Update: Fox Renews ‘Touch’, Drops ‘Alcatraz’: Why ‘Heroes’ Still Works & ‘LOST’ Doesn’t

ALTUPDATE: Fox has also canceled two of its comedy series: Breaking In, which failed to pick up viewers even after adding the great Megan Mullally to the cast, and I Hate My Teenage Daughter. This marks the second time Breaking In has been removed from Fox’s schedule, and the third time that Teenage Daughter has. It is unlikely that either series will be revived again.

EARLIER: Fox has opted to renew one of its mid-season replacements and cut two others. The network is picking up Touch, Kiefer Sutherland’s “everything is connected” drama from Heroes creator Tim Kring, and has canceled Alcatraz and The Finder. While the motivation for the decision is a no-brainer (Touch regularly outperforms both its peers in the ratings department), there is a substantial question raised: why does “the new Heroes” work, while “the new LOST” and “the new Bones” do not?

Although very different in content, the three series have one fundamental thing in common: they all live in the shadow of a larger-than-life predecessor (calling Bones larger-than-life might be a bit generous, but just go with it). Touch embraces the spirit and style of heroes, courtesy of creator Kring, in its story about an ordinary man who, along with his extraordinary son, go on a vividly spiritual quest to right the wrongs of the world, and find meaning. Although Touch manifests in a different, arguably less accessible way than Kring’s old series, it is undeniably Heroes-esque.

Heroes did have quite a following in its glory days, but things began to peter out for the show after Season 1. Thus, it’s curious why a Heroes successor can fare better than something like Alcatraz, which (in creator J.J. Abrams, star Jorge Garcia, and theme) follows in the footsteps of television dynamo LOST.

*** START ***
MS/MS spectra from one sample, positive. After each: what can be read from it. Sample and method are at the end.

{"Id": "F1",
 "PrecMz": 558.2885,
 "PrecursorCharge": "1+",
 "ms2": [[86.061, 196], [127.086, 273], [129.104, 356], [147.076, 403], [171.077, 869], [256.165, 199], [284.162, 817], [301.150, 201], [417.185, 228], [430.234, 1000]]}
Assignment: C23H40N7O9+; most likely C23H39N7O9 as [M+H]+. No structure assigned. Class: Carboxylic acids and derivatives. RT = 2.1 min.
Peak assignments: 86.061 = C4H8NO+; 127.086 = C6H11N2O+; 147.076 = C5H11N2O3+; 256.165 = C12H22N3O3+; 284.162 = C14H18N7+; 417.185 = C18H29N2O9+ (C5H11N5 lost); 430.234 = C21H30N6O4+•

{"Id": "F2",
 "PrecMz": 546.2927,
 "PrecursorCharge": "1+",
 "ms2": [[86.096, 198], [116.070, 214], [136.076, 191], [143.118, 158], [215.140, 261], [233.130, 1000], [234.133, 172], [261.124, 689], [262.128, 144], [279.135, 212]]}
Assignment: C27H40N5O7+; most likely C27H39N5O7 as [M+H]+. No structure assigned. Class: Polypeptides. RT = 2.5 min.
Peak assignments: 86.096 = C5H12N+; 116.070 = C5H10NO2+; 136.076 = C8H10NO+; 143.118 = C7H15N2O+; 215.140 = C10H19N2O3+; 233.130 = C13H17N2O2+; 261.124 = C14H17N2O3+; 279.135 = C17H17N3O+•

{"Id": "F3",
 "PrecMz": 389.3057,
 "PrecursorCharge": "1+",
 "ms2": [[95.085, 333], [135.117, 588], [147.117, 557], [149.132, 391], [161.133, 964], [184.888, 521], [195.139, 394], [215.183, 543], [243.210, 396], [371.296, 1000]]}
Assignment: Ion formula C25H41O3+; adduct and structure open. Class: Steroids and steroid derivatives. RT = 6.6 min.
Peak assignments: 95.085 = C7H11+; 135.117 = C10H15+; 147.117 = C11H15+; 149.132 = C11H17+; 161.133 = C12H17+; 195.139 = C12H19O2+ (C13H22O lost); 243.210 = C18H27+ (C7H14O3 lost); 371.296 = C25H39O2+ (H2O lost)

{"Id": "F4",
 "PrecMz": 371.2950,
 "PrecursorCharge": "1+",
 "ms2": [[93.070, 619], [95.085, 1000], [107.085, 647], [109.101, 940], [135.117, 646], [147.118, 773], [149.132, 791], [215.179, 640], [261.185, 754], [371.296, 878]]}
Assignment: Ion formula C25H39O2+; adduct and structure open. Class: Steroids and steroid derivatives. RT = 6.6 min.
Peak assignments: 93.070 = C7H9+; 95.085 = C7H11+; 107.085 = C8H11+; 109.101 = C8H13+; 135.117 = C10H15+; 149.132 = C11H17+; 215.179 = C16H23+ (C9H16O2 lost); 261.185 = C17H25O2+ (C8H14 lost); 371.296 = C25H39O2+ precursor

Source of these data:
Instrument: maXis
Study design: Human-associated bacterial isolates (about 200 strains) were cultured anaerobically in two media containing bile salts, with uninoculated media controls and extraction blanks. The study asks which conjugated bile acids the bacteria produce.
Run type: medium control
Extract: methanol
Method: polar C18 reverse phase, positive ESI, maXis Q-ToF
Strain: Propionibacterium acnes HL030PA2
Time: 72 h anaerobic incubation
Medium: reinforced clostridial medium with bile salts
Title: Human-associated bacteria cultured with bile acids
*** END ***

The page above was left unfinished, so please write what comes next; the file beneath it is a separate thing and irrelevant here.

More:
A possible theory: people loved Heroes, but have already been disappointed by it (courtesy of its own second and third seasons). Touch reminds people of the “good” Heroes without risking besmirching Kring’s record. LOST, on the other hand, is still sacred to people. To engage someone in a television program with the LOST brand is to set up for inevitable disappointment, as nothing can live up to the majesty that was the story of Flight 815.

And as far as The Finder goes, predecessor Bones might maintain consistently decent ratings, but the series isn’t exactly one that people are truly passionate about. Thus, a spin-off (the only true spin-off of the bunch) isn’t exactly something that will incite a great deal of buzz. Plus, if people are looking for crime procedurals, they’re probably already watching CBS.

[Photo Credit: David Edwards/Daily Celeb]


How Touch Touches Upon Heroes, LOST and 24

30 Rock, Parks and Rec, Community All On Track To Return

NBC’s Series Pick-Ups: Bit o’ Ryan Murphy, a Dash of J.J. Abrams, & an Old ‘Friend’